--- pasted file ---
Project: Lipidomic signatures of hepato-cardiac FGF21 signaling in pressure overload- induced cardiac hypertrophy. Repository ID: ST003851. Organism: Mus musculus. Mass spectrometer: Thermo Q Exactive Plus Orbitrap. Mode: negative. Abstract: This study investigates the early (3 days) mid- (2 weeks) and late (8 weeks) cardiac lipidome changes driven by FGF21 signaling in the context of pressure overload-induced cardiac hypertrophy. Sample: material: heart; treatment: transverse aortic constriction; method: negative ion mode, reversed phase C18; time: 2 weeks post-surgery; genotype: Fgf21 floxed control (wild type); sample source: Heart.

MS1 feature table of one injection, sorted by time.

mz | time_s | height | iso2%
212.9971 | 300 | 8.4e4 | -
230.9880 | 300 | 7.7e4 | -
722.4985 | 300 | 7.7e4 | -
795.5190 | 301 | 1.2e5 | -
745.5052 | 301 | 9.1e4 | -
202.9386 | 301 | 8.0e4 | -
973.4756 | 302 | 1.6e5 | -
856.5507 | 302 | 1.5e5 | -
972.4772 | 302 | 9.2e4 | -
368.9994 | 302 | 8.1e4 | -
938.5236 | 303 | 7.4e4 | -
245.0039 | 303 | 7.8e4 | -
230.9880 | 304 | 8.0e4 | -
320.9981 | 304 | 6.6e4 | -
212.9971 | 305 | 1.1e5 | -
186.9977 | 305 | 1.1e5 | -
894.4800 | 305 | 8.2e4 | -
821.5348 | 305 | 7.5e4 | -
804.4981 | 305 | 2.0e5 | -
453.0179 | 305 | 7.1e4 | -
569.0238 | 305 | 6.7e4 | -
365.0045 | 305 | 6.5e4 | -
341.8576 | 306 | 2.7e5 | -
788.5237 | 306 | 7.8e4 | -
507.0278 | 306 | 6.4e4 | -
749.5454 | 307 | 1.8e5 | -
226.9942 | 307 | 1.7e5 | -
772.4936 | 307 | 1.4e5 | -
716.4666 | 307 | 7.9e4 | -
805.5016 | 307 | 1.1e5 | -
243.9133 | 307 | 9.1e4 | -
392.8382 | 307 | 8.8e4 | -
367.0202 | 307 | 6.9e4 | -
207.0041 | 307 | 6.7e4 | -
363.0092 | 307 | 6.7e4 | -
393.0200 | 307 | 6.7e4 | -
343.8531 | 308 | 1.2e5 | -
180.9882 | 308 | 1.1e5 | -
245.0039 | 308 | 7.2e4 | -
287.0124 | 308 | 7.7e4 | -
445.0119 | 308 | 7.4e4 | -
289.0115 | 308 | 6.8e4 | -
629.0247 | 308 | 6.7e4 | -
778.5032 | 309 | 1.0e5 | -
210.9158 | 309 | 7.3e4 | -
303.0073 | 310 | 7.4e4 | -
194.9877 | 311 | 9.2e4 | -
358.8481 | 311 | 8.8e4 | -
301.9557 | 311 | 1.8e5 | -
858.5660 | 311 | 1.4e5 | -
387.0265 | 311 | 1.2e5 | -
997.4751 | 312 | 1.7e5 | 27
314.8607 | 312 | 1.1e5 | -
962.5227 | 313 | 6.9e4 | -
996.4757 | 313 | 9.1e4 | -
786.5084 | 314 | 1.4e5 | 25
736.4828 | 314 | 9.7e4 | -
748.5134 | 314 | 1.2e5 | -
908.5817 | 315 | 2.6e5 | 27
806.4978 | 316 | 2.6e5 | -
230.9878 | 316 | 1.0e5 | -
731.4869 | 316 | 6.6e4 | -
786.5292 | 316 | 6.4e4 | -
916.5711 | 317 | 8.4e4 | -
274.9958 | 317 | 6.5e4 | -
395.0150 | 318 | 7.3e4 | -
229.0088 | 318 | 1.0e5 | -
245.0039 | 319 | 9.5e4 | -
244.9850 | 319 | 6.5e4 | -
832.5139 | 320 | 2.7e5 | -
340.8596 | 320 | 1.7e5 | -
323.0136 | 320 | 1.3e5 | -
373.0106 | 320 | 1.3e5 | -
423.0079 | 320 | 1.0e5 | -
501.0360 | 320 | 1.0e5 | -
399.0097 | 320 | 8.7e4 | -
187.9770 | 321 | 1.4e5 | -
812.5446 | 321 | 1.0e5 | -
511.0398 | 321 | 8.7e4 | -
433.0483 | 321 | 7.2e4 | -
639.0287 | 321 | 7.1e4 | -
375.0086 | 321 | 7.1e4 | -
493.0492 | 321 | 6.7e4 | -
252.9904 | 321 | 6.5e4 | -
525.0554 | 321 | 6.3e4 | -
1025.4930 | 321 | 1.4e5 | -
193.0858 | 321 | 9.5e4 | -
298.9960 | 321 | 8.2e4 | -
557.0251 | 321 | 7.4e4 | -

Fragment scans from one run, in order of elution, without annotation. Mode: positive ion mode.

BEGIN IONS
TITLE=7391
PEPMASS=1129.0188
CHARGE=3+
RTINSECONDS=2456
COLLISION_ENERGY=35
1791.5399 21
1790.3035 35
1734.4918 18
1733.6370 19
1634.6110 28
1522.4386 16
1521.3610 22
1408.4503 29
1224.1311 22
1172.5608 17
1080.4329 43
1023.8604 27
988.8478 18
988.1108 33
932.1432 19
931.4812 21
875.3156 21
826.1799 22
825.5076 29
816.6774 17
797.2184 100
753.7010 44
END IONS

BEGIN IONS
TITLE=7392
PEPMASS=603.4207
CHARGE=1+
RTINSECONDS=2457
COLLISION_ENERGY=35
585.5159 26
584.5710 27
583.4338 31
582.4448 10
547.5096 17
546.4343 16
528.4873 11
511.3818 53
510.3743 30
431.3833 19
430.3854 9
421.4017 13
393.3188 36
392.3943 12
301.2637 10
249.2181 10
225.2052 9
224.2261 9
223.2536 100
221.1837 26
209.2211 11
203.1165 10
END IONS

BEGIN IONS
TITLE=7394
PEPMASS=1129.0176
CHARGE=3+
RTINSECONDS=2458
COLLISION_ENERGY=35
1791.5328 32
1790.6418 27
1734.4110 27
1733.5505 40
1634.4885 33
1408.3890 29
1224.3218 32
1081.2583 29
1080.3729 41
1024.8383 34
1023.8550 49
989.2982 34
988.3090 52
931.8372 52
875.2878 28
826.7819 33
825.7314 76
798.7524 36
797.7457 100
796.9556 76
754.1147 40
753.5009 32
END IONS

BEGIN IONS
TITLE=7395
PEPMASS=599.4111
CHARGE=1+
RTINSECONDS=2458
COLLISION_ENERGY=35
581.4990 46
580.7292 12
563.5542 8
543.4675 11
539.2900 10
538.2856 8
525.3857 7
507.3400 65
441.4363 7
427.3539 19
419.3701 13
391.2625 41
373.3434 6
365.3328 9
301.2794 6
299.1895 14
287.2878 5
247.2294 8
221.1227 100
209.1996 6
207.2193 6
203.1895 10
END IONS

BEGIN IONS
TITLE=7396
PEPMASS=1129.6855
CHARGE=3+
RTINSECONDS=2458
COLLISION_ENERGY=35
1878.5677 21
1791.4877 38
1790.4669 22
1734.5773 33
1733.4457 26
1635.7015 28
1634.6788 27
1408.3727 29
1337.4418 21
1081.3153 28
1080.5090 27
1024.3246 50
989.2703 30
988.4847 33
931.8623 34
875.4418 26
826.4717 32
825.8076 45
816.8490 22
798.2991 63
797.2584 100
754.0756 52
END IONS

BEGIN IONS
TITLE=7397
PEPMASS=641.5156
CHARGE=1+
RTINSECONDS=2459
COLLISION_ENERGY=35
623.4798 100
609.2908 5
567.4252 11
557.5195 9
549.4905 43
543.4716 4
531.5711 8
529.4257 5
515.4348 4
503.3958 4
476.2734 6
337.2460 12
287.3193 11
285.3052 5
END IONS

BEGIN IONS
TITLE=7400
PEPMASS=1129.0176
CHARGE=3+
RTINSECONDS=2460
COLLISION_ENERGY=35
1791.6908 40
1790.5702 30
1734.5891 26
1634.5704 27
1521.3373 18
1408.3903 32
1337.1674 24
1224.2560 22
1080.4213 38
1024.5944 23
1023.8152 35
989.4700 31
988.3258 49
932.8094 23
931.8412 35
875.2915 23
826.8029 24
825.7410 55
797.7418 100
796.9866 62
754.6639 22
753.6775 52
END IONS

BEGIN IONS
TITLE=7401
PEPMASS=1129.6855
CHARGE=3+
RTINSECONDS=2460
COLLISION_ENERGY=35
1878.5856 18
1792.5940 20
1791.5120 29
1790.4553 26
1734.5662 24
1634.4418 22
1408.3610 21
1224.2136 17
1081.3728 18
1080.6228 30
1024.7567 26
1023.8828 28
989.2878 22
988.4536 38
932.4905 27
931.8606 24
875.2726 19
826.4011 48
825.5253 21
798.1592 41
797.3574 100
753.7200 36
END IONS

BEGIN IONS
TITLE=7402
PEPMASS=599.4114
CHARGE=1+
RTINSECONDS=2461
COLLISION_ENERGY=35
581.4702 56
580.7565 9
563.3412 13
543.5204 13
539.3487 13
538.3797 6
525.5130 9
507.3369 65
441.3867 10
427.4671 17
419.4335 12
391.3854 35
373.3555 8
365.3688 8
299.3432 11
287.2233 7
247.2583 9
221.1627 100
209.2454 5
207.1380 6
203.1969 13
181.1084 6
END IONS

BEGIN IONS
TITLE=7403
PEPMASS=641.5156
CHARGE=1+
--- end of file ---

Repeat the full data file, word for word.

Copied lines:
Project: Lipidomic signatures of hepato-cardiac FGF21 signaling in pressure overload- induced cardiac hypertrophy. Repository ID: ST003851. Organism: Mus musculus. Mass spectrometer: Thermo Q Exactive Plus Orbitrap. Mode: negative. Abstract: This study investigates the early (3 days) mid- (2 weeks) and late (8 weeks) cardiac lipidome changes driven by FGF21 signaling in the context of pressure overload-induced cardiac hypertrophy. Sample: material: heart; treatment: transverse aortic constriction; method: negative ion mode, reversed phase C18; time: 2 weeks post-surgery; genotype: Fgf21 floxed control (wild type); sample source: Heart.

MS1 feature table of one injection, sorted by time.

mz | time_s | height | iso2%
212.9971 | 300 | 8.4e4 | -
230.9880 | 300 | 7.7e4 | -
722.4985 | 300 | 7.7e4 | -
795.5190 | 301 | 1.2e5 | -
745.5052 | 301 | 9.1e4 | -
202.9386 | 301 | 8.0e4 | -
973.4756 | 302 | 1.6e5 | -
856.5507 | 302 | 1.5e5 | -
972.4772 | 302 | 9.2e4 | -
368.9994 | 302 | 8.1e4 | -
938.5236 | 303 | 7.4e4 | -
245.0039 | 303 | 7.8e4 | -
230.9880 | 304 | 8.0e4 | -
320.9981 | 304 | 6.6e4 | -
212.9971 | 305 | 1.1e5 | -
186.9977 | 305 | 1.1e5 | -
894.4800 | 305 | 8.2e4 | -
821.5348 | 305 | 7.5e4 | -
804.4981 | 305 | 2.0e5 | -
453.0179 | 305 | 7.1e4 | -
569.0238 | 305 | 6.7e4 | -
365.0045 | 305 | 6.5e4 | -
341.8576 | 306 | 2.7e5 | -
788.5237 | 306 | 7.8e4 | -
507.0278 | 306 | 6.4e4 | -
749.5454 | 307 | 1.8e5 | -
226.9942 | 307 | 1.7e5 | -
772.4936 | 307 | 1.4e5 | -
716.4666 | 307 | 7.9e4 | -
805.5016 | 307 | 1.1e5 | -
243.9133 | 307 | 9.1e4 | -
392.8382 | 307 | 8.8e4 | -
367.0202 | 307 | 6.9e4 | -
207.0041 | 307 | 6.7e4 | -
363.0092 | 307 | 6.7e4 | -
393.0200 | 307 | 6.7e4 | -
343.8531 | 308 | 1.2e5 | -
180.9882 | 308 | 1.1e5 | -
245.0039 | 308 | 7.2e4 | -
287.0124 | 308 | 7.7e4 | -
445.0119 | 308 | 7.4e4 | -
289.0115 | 308 | 6.8e4 | -
629.0247 | 308 | 6.7e4 | -
778.5032 | 309 | 1.0e5 | -
210.9158 | 309 | 7.3e4 | -
303.0073 | 310 | 7.4e4 | -
194.9877 | 311 | 9.2e4 | -
358.8481 | 311 | 8.8e4 | -
301.9557 | 311 | 1.8e5 | -
858.5660 | 311 | 1.4e5 | -
387.0265 | 311 | 1.2e5 | -
997.4751 | 312 | 1.7e5 | 27
314.8607 | 312 | 1.1e5 | -
962.5227 | 313 | 6.9e4 | -
996.4757 | 313 | 9.1e4 | -
786.5084 | 314 | 1.4e5 | 25
736.4828 | 314 | 9.7e4 | -
748.5134 | 314 | 1.2e5 | -
908.5817 | 315 | 2.6e5 | 27
806.4978 | 316 | 2.6e5 | -
230.9878 | 316 | 1.0e5 | -
731.4869 | 316 | 6.6e4 | -
786.5292 | 316 | 6.4e4 | -
916.5711 | 317 | 8.4e4 | -
274.9958 | 317 | 6.5e4 | -
395.0150 | 318 | 7.3e4 | -
229.0088 | 318 | 1.0e5 | -
245.0039 | 319 | 9.5e4 | -
244.9850 | 319 | 6.5e4 | -
832.5139 | 320 | 2.7e5 | -
340.8596 | 320 | 1.7e5 | -
323.0136 | 320 | 1.3e5 | -
373.0106 | 320 | 1.3e5 | -
423.0079 | 320 | 1.0e5 | -
501.0360 | 320 | 1.0e5 | -
399.0097 | 320 | 8.7e4 | -
187.9770 | 321 | 1.4e5 | -
812.5446 | 321 | 1.0e5 | -
511.0398 | 321 | 8.7e4 | -
433.0483 | 321 | 7.2e4 | -
639.0287 | 321 | 7.1e4 | -
375.0086 | 321 | 7.1e4 | -
493.0492 | 321 | 6.7e4 | -
252.9904 | 321 | 6.5e4 | -
525.0554 | 321 | 6.3e4 | -
1025.4930 | 321 | 1.4e5 | -
193.0858 | 321 | 9.5e4 | -
298.9960 | 321 | 8.2e4 | -
557.0251 | 321 | 7.4e4 | -

Fragment scans from one run, in order of elution, without annotation. Mode: positive ion mode.

BEGIN IONS
TITLE=7391
PEPMASS=1129.0188
CHARGE=3+
RTINSECONDS=2456
COLLISION_ENERGY=35
1791.5399 21
1790.3035 35
1734.4918 18
1733.6370 19
1634.6110 28
1522.4386 16
1521.3610 22
1408.4503 29
1224.1311 22
1172.5608 17
1080.4329 43
1023.8604 27
988.8478 18
988.1108 33
932.1432 19
931.4812 21
875.3156 21
826.1799 22
825.5076 29
816.6774 17
797.2184 100
753.7010 44
END IONS

BEGIN IONS
TITLE=7392
PEPMASS=603.4207
CHARGE=1+
RTINSECONDS=2457
COLLISION_ENERGY=35
585.5159 26
584.5710 27
583.4338 31
582.4448 10
547.5096 17
546.4343 16
528.4873 11
511.3818 53
510.3743 30
431.3833 19
430.3854 9
421.4017 13
393.3188 36
392.3943 12
301.2637 10
249.2181 10
225.2052 9
224.2261 9
223.2536 100
221.1837 26
209.2211 11
203.1165 10
END IONS

BEGIN IONS
TITLE=7394
PEPMASS=1129.0176
CHARGE=3+
RTINSECONDS=2458
COLLISION_ENERGY=35
1791.5328 32
1790.6418 27
1734.4110 27
1733.5505 40
1634.4885 33
1408.3890 29
1224.3218 32
1081.2583 29
1080.3729 41
1024.8383 34
1023.8550 49
989.2982 34
988.3090 52
931.8372 52
875.2878 28
826.7819 33
825.7314 76
798.7524 36
797.7457 100
796.9556 76
754.1147 40
753.5009 32
END IONS

BEGIN IONS
TITLE=7395
PEPMASS=599.4111
CHARGE=1+
RTINSECONDS=2458
COLLISION_ENERGY=35
581.4990 46
580.7292 12
563.5542 8
543.4675 11
539.2900 10
538.2856 8
525.3857 7
507.3400 65
441.4363 7
427.3539 19
419.3701 13
391.2625 41
373.3434 6
365.3328 9
301.2794 6
299.1895 14
287.2878 5
247.2294 8
221.1227 100
209.1996 6
207.2193 6
203.1895 10
END IONS

BEGIN IONS
TITLE=7396
PEPMASS=1129.6855
CHARGE=3+
RTINSECONDS=2458
COLLISION_ENERGY=35
1878.5677 21
1791.4877 38
1790.4669 22
1734.5773 33
1733.4457 26
1635.7015 28
1634.6788 27
1408.3727 29
1337.4418 21
1081.3153 28
1080.5090 27
1024.3246 50
989.2703 30
988.4847 33
931.8623 34
875.4418 26
826.4717 32
825.8076 45
816.8490 22
798.2991 63
797.2584 100
754.0756 52
END IONS

BEGIN IONS
TITLE=7397
PEPMASS=641.5156
CHARGE=1+
RTINSECONDS=2459
COLLISION_ENERGY=35
623.4798 100
609.2908 5
567.4252 11
557.5195 9
549.4905 43
543.4716 4
531.5711 8
529.4257 5
515.4348 4
503.3958 4
476.2734 6
337.2460 12
287.3193 11
285.3052 5
END IONS

BEGIN IONS
TITLE=7400
PEPMASS=1129.0176
CHARGE=3+
RTINSECONDS=2460
COLLISION_ENERGY=35
1791.6908 40
1790.5702 30
1734.5891 26
1634.5704 27
1521.3373 18
1408.3903 32
1337.1674 24
1224.2560 22
1080.4213 38
1024.5944 23
1023.8152 35
989.4700 31
988.3258 49
932.8094 23
931.8412 35
875.2915 23
826.8029 24
825.7410 55
797.7418 100
796.9866 62
754.6639 22
753.6775 52
END IONS

BEGIN IONS
TITLE=7401
PEPMASS=1129.6855
CHARGE=3+
RTINSECONDS=2460
COLLISION_ENERGY=35
1878.5856 18
1792.5940 20
1791.5120 29
1790.4553 26
1734.5662 24
1634.4418 22
1408.3610 21
1224.2136 17
1081.3728 18
1080.6228 30
1024.7567 26
1023.8828 28
989.2878 22
988.4536 38
932.4905 27
931.8606 24
875.2726 19
826.4011 48
825.5253 21
798.1592 41
797.3574 100
753.7200 36
END IONS

BEGIN IONS
TITLE=7402
PEPMASS=599.4114
CHARGE=1+
RTINSECONDS=2461
COLLISION_ENERGY=35
581.4702 56
580.7565 9
563.3412 13
543.5204 13
539.3487 13
538.3797 6
525.5130 9
507.3369 65
441.3867 10
427.4671 17
419.4335 12
391.3854 35
373.3555 8
365.3688 8
299.3432 11
287.2233 7
247.2583 9
221.1627 100
209.2454 5
207.1380 6
203.1969 13
181.1084 6
END IONS

BEGIN IONS
TITLE=7403
PEPMASS=641.5156
CHARGE=1+